Holland Phillips Sep. 26, 2013, 4:17pm

NEW ORLEANS—The U.S. Court of Appeals for the Fifth Circuit partly affirmed and partly vacated a district court’s decision on a woman’s claims that her employer violated the Americans with Disabilities Act (ADA) and fired her for filing charges with the U. S. Equal Employment Opportunity Commission.

The plaintiff in the case is former Assistant Attorney General Pauline G. Feist.

The defendant is the Office of the Attorney General in the Louisiana Department of Justice (LDOJ).

Feist’s original suit alleges that the LDOJ discriminated against her by refusing to provide free, on-site parking for her and in so doing violated the ADA. Feist also alleges that the LDOJ had no grounds to terminate her employment and did so only in retaliation to her charges against them.

A district court granted summary judgment on the discrimination claim and on the retaliation claim in favor of the defendant. According to the district court’s ruling, Feist had an obligation to explain how the denial of on-site parking negatively affected her ability to perform the “essential functions” of her job, which she did not do. Moreover, as she could not produce any evidence that the justification supplied for her termination was only a pretext to obscure their desire for reprisal, that claim was also dismissed.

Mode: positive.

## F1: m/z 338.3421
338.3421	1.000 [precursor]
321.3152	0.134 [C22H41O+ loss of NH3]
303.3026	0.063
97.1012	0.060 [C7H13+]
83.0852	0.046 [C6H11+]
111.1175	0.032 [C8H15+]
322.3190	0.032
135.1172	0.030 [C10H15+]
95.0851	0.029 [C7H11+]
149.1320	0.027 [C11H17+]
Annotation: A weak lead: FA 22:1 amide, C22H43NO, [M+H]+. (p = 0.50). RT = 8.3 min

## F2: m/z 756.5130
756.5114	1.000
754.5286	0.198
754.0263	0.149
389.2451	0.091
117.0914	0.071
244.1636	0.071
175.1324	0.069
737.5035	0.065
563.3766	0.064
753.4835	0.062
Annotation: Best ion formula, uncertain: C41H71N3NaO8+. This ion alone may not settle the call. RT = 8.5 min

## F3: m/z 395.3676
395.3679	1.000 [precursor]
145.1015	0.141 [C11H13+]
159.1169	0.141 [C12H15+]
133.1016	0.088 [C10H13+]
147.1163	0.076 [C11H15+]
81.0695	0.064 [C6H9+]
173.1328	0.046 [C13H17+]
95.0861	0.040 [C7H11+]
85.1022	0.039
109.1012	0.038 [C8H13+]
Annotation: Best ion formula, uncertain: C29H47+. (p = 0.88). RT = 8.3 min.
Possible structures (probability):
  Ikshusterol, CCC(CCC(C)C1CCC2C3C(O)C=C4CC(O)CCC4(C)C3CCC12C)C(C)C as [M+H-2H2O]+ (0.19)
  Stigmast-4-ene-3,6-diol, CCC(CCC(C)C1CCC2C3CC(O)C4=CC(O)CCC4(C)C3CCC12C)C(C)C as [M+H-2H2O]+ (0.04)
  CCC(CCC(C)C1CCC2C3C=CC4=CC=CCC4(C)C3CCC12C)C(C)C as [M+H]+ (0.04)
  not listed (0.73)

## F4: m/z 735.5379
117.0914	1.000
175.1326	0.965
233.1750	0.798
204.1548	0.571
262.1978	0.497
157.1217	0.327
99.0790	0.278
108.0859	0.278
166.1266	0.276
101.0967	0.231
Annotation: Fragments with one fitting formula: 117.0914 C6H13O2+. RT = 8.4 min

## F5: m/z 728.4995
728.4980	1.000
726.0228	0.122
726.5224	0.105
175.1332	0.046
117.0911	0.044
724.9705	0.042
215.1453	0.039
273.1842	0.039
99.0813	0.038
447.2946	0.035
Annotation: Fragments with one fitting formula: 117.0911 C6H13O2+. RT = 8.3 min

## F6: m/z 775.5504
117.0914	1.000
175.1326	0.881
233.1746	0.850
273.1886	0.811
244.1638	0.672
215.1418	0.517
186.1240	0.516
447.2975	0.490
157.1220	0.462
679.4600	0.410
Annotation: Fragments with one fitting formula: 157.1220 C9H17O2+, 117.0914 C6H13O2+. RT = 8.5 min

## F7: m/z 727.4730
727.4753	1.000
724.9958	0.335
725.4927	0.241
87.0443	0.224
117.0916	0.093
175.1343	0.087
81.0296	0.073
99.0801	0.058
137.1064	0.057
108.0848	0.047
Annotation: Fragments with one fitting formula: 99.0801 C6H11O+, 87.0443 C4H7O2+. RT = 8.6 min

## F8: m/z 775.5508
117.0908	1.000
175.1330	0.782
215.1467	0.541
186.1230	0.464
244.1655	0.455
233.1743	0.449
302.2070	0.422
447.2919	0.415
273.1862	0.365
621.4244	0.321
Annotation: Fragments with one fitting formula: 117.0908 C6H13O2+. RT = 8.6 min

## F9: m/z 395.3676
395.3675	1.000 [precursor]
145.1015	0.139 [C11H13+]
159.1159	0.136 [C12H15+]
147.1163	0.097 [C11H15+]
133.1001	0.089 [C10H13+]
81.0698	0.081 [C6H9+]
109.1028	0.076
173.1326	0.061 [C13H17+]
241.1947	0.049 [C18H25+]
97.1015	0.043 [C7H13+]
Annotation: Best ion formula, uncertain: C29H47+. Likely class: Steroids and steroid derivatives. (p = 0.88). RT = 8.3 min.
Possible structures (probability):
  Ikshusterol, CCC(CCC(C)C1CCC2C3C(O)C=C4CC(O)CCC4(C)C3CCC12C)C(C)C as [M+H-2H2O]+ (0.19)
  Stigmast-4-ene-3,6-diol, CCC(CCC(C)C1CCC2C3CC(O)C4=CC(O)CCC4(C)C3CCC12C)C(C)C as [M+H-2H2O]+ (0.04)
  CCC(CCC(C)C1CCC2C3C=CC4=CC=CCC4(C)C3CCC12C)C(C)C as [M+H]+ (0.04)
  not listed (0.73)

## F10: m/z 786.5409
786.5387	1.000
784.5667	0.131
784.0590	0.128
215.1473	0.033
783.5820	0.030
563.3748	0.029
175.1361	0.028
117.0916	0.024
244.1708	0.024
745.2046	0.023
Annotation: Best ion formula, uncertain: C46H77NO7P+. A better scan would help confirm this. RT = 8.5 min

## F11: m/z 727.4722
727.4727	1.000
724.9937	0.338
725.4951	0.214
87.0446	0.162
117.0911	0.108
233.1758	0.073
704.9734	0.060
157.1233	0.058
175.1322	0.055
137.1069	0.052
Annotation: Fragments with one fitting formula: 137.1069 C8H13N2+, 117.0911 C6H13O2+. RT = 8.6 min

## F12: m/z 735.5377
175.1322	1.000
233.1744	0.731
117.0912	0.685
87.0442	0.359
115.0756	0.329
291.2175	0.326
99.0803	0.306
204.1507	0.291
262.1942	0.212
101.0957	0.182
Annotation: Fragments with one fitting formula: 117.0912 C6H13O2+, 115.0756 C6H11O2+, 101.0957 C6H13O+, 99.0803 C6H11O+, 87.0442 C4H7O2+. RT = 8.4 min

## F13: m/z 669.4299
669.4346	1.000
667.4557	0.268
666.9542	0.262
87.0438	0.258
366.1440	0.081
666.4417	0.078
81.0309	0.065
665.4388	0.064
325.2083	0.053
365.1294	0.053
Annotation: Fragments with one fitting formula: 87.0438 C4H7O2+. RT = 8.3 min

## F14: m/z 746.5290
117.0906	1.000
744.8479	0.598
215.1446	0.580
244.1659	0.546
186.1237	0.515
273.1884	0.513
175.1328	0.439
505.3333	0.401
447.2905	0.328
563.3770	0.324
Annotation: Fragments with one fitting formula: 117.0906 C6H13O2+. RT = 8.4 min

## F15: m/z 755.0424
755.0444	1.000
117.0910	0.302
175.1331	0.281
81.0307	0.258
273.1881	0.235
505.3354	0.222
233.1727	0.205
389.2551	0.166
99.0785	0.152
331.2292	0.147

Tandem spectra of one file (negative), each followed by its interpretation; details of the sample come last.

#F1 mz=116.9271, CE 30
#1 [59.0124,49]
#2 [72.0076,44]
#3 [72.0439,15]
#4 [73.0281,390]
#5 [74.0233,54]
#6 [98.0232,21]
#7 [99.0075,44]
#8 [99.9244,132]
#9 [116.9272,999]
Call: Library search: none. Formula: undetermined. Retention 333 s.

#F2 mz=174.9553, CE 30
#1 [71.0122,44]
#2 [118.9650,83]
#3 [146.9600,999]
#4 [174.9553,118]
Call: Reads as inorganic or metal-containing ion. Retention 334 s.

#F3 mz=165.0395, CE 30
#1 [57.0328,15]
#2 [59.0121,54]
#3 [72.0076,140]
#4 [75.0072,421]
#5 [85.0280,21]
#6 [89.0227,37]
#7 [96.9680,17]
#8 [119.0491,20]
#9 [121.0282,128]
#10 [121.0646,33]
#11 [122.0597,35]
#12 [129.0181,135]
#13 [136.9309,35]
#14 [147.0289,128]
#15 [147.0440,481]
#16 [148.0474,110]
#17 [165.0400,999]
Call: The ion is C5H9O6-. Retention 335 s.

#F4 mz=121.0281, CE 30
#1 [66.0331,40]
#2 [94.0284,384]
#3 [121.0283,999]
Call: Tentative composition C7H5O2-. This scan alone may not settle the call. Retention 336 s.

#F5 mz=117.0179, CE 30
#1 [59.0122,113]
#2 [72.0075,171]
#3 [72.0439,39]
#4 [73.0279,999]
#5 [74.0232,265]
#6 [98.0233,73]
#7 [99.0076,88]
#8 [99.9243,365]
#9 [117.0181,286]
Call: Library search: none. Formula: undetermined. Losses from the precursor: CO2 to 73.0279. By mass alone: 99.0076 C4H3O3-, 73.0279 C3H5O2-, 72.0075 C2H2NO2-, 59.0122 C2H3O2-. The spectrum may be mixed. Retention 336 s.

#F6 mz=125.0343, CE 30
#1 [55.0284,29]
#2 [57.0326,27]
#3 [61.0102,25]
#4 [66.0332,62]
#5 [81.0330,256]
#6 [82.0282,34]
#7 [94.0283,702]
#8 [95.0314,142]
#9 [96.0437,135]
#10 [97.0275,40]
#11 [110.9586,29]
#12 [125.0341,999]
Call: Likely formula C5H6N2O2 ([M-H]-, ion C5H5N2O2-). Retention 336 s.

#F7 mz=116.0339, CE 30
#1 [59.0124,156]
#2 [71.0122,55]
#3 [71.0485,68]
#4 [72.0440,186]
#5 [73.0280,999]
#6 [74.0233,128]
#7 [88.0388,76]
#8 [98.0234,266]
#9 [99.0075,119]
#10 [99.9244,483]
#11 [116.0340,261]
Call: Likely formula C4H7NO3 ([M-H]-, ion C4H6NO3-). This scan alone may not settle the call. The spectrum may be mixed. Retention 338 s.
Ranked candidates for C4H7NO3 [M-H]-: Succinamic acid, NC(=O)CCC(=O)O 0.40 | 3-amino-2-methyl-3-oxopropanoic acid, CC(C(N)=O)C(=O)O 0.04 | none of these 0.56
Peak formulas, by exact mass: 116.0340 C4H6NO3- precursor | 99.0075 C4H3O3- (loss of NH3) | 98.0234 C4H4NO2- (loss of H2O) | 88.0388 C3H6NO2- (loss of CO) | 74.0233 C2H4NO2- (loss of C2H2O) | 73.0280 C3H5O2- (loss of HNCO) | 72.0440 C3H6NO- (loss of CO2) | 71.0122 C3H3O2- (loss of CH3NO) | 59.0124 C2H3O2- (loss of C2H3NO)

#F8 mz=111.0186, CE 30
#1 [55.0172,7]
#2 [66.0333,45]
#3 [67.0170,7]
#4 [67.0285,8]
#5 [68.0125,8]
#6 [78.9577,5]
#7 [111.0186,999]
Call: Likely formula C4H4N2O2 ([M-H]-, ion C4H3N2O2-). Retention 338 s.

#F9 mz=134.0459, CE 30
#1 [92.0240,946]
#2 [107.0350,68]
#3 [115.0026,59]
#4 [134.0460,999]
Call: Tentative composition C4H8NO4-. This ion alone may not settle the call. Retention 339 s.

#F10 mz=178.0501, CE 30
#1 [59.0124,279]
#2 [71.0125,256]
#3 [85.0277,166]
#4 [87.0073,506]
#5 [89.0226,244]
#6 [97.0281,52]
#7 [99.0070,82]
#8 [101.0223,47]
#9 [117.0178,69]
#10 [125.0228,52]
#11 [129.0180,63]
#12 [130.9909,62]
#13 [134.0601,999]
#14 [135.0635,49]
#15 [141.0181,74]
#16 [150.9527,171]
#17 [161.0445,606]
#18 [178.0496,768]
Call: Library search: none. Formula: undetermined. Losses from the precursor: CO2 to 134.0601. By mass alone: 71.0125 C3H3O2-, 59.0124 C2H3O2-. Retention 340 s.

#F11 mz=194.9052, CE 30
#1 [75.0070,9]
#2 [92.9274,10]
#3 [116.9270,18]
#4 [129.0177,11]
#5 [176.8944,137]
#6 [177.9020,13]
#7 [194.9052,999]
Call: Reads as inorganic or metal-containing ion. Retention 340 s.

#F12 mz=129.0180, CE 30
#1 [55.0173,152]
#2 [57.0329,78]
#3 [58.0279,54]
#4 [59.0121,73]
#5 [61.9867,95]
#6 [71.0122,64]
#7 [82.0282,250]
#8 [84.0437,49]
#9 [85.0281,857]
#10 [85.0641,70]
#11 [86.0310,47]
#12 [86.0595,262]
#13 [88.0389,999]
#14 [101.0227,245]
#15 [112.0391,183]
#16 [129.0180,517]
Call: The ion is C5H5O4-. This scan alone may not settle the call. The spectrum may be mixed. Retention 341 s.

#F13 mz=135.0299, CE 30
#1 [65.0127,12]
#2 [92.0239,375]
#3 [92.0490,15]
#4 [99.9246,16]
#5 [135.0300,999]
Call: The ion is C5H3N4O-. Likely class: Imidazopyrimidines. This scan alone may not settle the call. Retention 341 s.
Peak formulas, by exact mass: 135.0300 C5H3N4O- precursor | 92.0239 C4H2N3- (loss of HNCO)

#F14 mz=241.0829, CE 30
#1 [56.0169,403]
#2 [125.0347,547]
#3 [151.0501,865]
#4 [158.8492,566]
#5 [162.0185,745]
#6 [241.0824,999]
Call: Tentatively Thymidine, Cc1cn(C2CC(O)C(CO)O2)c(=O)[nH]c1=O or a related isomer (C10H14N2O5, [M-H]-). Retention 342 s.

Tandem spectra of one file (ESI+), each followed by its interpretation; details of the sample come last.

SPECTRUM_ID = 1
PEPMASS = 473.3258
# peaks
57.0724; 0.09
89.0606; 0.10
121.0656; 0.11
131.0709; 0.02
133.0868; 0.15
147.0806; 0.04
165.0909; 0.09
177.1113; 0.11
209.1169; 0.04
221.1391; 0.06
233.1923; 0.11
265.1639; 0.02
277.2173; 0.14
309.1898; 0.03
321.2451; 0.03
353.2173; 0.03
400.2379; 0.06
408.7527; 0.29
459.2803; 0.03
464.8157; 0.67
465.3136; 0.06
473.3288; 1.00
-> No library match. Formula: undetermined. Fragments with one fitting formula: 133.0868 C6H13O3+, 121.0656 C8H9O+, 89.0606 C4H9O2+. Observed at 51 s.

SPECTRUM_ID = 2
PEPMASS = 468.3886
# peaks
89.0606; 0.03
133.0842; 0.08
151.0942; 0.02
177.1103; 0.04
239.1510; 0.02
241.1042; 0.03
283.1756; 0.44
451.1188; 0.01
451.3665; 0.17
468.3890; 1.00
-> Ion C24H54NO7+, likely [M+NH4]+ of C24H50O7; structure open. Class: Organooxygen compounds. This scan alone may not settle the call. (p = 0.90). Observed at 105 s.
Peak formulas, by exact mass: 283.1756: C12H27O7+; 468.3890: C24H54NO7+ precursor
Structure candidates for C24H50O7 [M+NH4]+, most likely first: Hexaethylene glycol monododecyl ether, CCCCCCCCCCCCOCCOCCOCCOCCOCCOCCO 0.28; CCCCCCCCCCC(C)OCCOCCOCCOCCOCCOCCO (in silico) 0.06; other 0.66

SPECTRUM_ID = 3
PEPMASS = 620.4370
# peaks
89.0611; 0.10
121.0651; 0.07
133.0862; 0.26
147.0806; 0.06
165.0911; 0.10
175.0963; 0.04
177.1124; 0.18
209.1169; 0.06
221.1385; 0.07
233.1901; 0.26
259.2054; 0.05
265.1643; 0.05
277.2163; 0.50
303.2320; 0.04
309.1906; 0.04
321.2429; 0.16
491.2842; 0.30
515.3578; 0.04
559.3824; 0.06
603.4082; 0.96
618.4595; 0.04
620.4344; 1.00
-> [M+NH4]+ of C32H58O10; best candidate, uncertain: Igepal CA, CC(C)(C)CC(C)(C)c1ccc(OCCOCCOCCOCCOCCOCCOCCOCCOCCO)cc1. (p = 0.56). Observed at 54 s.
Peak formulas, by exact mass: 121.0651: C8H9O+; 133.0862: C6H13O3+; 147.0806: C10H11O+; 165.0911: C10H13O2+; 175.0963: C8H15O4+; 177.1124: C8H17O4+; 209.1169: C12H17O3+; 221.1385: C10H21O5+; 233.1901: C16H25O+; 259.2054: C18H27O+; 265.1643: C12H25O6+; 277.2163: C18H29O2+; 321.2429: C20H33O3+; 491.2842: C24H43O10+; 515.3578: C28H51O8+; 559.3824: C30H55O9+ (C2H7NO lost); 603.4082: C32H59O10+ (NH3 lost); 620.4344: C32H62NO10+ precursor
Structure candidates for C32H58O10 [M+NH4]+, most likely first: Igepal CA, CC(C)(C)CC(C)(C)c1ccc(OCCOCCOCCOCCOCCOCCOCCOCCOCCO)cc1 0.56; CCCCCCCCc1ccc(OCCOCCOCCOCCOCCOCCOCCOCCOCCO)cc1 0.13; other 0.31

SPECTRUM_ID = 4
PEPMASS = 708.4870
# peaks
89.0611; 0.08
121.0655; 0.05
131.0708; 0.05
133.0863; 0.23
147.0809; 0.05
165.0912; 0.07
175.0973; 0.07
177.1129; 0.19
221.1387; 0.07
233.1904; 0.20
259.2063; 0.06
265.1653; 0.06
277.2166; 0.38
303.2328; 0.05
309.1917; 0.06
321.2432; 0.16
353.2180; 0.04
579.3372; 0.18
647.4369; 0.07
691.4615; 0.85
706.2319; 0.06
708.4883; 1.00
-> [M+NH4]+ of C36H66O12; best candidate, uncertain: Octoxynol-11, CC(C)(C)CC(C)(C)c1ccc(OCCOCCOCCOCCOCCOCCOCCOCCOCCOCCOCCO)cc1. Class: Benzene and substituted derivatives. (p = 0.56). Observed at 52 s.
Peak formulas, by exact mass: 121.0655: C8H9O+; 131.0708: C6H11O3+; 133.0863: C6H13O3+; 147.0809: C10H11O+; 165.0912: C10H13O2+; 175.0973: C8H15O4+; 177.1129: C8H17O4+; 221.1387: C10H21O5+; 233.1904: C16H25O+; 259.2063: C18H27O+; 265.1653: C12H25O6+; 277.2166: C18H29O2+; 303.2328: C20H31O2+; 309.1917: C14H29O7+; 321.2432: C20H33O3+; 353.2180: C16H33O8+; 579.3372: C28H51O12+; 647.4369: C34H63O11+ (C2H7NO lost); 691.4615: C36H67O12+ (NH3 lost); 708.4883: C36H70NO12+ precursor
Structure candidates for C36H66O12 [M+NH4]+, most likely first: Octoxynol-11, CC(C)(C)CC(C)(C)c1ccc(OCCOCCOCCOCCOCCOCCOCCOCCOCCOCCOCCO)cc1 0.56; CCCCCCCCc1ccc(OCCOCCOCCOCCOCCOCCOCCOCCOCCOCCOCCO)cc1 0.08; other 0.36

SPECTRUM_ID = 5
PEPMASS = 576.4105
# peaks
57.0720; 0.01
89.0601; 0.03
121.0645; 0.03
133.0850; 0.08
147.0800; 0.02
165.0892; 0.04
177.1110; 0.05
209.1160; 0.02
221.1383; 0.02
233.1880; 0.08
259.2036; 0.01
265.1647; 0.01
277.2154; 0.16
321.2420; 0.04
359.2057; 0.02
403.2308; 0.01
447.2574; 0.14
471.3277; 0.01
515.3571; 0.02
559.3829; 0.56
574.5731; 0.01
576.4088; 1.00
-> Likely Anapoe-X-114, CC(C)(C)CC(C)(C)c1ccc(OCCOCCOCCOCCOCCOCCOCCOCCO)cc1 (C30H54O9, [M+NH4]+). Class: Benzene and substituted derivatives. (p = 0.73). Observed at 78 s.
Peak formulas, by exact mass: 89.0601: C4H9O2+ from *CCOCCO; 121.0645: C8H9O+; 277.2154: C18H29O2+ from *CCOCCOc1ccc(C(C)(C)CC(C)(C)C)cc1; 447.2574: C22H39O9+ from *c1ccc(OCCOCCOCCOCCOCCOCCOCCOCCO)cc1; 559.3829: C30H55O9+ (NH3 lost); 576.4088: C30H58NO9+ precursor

Both parties confirm that the LDOJ was aware of the plaintiff’s qualified status as disabled for osteoarthritis of the knee. A failure-to-accommodate claim in an ADA discrimination suit places the burden on the plaintiff to further prove that the employer failed to make reasonable accommodations for those known limitations.

Feist appealed on the grounds that according to the ADA, “reasonable accommodations are not restricted to modifications that enable performance of essential job functions.”

The appeals court vacated the district court’s ruling because the allotment of a reserved parking space would have presumably fulfilled the ADA’s definition of reasonable accommodation in making “existing facilities used by employees readily accessible to and usable by individuals with disabilities.” However, the appeals judges declined to express an opinion as to whether the proposed accommodation was reasonable for want of further proceedings.

A retaliation case filed under the ADA or Title VII necessitates that the plaintiff show she participated in a protected activity, that her employer took an adverse action against her, and that there is a causal connection between the protected activity and the adverse action.

Feist established the first two burdens of proof; however, she failed to establish evidence that her termination was caused by her protected action against her employer, the court ruled. This could have been accomplished “by showing that the adverse action would not have occurred ‘but for’ the employer’s retaliatory move," the court held. A temporal proximity of up to five months (determined by previous 5th Circuit Court rulings) between the protected activity and the adverse action may also have been accepted in the absence of other proof.

The LDOJ was able to demonstrate that there exists a legitimate, non-retaliatory reason for its decision. They presented evidence that Feist’s job performance resulted in a negative settlement against the LDOJ in the amount of $500,000 for her failure to disclose information that might have enabled a settlement. They also presented precedence for terminating employees with similar poor job performance, successfully voiding Feist’s arguments.

Circuit Judges presiding over this appeal were W. Eugene Davis, Edith H. Jones and Fortunato Benavides.

Case no. 2012-031065.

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